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The Soul Through a Slit Lamp

The view through a slit lamp is equal parts intimate and clinical, often quite awkward. It’s an ophthalmological tool, used to examine the exterior structure of the eye. The gateway to the soul we are so crazy about.

In the theatre world, we talk a lot about the different “hats” we wear, but I’m finding that a less and less apt metaphor for what I do.

I’m currently pursuing my MFA in Theatre Education, through the lens(es) of Playwriting and Dramaturgy. Because of the nature of the class and blog, I am most often wearing my “dramaturg’s hat” when you encounter me.

But this process feels more like operating behind one of those ophthalmological tools with multiple lenses (called a “slit lamp”) that you can add or subtract, focus or blur. Needless to say, that often feels equal parts intimate and clinical, often quite awkward.

In my work  thus far, the two mediums of playwriting and dramaturgy have been inseparable, two overlapping lenses I look through to reveal a complete picture (of my soul).

This can be a blessing and a curse, depending on the project, and depending on the day.

A play starts as a dramaturgical moment in my brain. That moment in the middle, as I shift the lenses back and forth, when an idea exists as both a breath of literature and dramaturgical puzzle, is the magic place. The challenge for me is to inhabit that space of blur without pushing it to be in sharp focus yet, and allowing the magic to live.

Honing this process—

(which I expect will take my entire life so by no means interpret this as the writing of someone who has the answers)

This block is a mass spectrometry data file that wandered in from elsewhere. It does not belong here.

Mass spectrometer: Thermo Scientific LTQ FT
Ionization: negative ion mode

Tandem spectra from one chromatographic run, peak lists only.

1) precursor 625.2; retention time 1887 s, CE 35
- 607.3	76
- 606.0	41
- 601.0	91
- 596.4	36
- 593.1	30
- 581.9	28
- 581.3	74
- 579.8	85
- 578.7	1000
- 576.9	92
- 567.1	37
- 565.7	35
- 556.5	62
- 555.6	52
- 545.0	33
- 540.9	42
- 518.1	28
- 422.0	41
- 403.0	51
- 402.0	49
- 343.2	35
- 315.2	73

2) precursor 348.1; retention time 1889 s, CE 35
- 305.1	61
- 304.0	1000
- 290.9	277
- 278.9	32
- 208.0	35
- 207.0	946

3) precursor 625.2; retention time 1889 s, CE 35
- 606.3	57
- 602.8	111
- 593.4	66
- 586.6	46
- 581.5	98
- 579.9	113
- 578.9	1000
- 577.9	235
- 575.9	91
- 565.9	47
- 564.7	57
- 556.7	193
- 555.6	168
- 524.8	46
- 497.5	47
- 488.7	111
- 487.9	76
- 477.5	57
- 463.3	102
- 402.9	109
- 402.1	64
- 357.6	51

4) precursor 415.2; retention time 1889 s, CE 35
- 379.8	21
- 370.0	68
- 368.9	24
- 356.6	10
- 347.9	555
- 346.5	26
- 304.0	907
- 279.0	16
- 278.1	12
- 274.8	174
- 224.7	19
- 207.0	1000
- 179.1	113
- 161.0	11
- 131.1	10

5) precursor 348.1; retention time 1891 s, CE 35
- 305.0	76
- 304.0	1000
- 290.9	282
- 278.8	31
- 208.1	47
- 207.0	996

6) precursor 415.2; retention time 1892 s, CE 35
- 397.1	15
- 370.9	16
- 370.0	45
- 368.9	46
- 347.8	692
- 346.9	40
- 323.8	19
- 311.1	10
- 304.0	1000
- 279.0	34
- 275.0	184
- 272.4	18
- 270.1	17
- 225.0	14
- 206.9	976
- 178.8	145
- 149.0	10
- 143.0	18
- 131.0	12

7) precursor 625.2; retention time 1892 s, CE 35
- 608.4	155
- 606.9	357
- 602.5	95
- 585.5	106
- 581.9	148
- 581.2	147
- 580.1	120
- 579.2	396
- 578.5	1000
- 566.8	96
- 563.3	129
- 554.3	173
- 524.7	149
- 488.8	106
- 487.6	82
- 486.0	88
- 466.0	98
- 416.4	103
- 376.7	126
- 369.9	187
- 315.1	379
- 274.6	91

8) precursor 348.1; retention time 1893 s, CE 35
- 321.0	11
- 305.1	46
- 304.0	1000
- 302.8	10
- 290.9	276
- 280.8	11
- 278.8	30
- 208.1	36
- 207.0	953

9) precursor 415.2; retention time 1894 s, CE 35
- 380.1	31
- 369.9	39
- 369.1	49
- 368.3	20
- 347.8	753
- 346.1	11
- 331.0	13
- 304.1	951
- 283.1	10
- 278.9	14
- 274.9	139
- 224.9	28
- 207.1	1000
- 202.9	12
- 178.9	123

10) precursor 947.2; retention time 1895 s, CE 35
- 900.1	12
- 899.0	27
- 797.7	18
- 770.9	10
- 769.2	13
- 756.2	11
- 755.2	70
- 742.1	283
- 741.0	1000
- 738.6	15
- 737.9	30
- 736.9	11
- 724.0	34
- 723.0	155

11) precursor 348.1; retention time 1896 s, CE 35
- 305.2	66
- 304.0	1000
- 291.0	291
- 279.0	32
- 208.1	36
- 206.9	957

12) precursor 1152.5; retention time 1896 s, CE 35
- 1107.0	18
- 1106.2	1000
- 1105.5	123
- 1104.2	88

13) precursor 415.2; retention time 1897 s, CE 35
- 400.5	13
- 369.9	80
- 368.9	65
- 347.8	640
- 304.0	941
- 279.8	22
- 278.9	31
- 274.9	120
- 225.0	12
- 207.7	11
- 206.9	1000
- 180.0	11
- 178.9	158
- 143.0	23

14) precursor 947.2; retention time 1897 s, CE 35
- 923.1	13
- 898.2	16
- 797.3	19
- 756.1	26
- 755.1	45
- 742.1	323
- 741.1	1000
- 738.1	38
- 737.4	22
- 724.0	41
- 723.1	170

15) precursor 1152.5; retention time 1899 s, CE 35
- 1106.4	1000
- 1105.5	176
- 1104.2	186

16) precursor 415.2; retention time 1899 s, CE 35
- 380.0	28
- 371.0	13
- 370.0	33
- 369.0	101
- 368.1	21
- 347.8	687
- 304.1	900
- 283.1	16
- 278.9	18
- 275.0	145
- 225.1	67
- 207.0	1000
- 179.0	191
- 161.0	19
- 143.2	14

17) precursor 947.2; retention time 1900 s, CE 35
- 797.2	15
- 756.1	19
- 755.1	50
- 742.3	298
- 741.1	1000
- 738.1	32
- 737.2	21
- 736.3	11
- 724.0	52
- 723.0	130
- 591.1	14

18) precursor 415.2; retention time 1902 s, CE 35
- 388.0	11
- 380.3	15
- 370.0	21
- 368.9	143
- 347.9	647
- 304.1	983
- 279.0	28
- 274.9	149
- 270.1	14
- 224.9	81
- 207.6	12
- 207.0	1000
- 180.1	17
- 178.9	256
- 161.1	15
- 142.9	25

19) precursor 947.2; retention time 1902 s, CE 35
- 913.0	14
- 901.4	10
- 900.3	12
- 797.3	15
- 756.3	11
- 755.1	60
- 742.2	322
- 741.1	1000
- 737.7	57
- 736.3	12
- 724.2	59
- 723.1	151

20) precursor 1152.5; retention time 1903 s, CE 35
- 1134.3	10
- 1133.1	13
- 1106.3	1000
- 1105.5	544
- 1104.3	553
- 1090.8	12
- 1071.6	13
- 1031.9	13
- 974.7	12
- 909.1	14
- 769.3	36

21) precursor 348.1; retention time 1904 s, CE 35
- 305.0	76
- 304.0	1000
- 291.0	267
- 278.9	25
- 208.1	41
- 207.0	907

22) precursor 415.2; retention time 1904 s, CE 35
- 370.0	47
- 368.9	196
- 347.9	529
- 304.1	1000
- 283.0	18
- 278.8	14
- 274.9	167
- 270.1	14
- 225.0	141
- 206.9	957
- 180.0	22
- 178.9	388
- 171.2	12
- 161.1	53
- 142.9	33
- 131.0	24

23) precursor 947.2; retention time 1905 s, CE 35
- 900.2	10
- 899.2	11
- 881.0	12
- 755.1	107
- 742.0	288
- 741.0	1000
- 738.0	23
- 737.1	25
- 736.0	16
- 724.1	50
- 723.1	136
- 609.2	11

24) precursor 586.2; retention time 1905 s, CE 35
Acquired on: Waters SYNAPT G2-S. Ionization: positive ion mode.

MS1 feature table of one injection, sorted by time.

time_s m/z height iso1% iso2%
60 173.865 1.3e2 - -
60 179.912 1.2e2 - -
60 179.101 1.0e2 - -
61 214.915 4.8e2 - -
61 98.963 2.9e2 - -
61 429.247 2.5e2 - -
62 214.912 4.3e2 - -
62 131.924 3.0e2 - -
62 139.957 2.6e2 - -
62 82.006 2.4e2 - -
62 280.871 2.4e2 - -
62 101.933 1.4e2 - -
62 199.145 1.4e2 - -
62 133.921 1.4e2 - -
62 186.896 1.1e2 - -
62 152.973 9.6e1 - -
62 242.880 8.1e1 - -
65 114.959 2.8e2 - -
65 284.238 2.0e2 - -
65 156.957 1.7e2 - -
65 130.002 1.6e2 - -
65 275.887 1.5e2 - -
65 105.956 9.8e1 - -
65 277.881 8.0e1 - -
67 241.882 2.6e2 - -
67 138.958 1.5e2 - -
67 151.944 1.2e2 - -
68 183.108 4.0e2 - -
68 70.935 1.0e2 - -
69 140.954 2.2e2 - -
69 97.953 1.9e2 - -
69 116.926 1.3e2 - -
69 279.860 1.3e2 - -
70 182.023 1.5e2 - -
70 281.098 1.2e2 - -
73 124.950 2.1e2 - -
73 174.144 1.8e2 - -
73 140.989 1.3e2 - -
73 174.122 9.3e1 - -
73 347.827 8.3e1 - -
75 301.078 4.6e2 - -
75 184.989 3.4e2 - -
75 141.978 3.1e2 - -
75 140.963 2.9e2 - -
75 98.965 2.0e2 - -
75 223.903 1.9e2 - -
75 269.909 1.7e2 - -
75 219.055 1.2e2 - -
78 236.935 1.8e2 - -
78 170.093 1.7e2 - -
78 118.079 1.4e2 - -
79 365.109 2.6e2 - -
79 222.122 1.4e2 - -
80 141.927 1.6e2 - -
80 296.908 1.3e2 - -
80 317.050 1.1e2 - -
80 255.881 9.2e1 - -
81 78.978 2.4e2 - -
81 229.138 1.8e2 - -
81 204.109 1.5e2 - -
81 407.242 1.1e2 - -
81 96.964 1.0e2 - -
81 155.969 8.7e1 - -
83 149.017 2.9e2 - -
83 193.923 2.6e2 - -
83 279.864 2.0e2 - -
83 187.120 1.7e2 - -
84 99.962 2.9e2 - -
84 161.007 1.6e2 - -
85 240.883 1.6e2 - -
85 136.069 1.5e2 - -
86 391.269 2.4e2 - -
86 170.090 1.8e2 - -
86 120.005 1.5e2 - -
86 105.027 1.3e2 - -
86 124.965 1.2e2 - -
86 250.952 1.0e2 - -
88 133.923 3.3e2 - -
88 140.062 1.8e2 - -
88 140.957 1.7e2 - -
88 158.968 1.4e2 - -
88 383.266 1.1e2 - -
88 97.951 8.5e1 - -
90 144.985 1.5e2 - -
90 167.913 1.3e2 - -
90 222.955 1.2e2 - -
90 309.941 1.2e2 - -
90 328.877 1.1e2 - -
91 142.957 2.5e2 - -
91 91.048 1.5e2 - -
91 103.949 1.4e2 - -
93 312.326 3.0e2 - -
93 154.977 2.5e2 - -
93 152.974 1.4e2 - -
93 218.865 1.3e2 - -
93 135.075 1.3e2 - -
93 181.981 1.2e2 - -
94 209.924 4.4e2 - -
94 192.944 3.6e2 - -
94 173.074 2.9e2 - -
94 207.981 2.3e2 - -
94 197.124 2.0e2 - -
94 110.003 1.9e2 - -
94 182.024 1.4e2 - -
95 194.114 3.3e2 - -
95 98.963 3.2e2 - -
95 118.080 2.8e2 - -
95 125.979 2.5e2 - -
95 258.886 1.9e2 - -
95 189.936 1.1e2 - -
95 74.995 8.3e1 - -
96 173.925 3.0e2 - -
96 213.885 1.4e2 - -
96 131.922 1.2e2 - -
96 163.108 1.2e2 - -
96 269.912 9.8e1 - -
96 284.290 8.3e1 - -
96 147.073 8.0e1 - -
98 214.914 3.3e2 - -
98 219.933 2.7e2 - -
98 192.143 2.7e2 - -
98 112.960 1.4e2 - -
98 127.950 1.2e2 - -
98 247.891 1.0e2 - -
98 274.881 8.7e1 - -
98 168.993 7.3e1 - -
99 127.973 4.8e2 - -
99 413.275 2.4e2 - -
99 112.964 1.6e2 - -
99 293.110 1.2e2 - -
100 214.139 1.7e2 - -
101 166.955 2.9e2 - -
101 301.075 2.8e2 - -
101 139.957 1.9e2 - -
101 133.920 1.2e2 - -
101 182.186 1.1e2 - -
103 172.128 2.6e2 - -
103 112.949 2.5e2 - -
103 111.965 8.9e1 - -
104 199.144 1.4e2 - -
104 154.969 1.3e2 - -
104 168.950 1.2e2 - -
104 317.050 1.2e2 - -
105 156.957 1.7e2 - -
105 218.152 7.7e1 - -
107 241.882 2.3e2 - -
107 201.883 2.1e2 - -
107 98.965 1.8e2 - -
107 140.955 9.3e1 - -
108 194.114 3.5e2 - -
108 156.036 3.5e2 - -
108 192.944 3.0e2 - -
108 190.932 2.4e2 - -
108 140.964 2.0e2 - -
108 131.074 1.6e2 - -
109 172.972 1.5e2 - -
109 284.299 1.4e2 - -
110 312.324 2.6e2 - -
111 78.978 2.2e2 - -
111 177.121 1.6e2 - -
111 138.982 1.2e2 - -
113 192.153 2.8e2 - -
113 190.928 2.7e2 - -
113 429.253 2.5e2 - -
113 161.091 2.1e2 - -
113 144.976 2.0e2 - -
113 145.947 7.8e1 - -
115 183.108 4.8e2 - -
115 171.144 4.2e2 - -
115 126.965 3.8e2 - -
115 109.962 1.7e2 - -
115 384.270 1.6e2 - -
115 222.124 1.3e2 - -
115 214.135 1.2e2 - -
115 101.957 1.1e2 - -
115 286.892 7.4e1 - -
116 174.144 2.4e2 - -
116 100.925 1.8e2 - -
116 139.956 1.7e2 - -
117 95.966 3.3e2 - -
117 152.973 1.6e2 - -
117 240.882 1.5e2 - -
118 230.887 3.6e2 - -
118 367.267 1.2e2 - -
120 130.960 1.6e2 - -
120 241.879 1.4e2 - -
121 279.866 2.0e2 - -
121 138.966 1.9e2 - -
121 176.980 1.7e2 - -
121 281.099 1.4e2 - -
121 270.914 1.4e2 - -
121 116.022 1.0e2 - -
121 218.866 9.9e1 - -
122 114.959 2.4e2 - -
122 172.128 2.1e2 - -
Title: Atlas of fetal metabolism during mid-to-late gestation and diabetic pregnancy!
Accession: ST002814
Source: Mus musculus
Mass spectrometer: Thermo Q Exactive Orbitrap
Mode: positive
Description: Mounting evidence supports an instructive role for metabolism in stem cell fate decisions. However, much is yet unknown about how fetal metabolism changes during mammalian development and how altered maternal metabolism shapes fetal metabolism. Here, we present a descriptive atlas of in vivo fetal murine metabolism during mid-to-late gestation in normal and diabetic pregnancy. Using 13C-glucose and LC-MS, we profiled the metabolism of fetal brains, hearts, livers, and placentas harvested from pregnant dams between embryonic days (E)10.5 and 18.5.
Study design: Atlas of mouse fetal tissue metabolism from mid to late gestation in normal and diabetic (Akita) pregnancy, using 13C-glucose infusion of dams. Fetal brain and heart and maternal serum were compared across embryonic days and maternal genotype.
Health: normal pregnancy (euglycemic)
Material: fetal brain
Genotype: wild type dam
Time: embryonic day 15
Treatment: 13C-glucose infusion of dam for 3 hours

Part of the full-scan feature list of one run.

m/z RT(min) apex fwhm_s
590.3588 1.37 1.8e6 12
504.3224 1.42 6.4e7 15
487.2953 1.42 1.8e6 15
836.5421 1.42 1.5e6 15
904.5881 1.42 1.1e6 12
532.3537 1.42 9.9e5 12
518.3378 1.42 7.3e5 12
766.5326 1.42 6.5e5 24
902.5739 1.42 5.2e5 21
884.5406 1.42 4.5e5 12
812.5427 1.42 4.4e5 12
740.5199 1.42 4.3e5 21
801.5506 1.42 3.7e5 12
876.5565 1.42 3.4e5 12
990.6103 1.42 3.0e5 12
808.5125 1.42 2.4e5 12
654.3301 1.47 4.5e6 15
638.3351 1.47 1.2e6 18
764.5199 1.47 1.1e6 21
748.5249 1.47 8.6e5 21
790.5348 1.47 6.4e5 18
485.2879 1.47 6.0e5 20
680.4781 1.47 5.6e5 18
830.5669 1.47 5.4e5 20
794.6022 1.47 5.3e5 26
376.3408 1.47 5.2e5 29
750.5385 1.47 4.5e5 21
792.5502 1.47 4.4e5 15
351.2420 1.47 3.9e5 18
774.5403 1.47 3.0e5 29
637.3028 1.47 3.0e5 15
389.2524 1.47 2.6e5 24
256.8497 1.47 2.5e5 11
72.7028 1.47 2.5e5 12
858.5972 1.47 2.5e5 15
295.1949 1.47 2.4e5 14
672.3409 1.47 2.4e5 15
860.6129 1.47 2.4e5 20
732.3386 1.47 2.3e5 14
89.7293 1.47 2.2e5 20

—has been a negotiation not of “split focus” but of learning to operate with a “synthesized” or “dual” focus.

Despite all this, the two mediums serve each other well, as you might imagine. For example:

  • Being a playwright who is also a dramaturg has given me the courage to trust my instinct when it dictates I manipulate and break traditional form and be more creative in the presentation of dramaturgical material.
  • Being a dramaturg who is also a playwright has given me insight into the viscera of the plays I examine in that role, enabling me to pull out the emotional and instinctual threads along with the intellectual (not always mutually exclusive, clearly).

To this end, the operative lens in this process has been my instinct

(For me) In a primarily playwriting process, instinct will fight for dominance until it leads the way, until the analytical brain turns off and gives way to whatever rising tide of expression is driving the piece. Its why I often start with a lot of reading and research, because there will come a moment when all that groundwork will be swept away by the instinct to just write the damn thing.

(For me) In a primarily dramaturgical process, I can only tease out the magic, strange, and essential information through trusting this instinct. My playwriting, literary life helps with this, as many times the web I am weaving is predicated on the interconnected dramaturgies of different literary mediums.

  • Note: Perhaps that sounds too didactic. If so, by way of example I offer that in my current dramaturgical process, we were able to identify common characteristics between Chekhov’s three sisters and the three Bronte sisters—a connection that only comes from me trusting my instinct and internal literary milieu.

While it can be challenging to negotiate these lenses, to get them to focus in tandem, I value that negotiation as an artist, because

the magic happens in the middle,

and the middle is where the lenses meet.


“Grey Whale Eye” Photograph by Lucy Molleson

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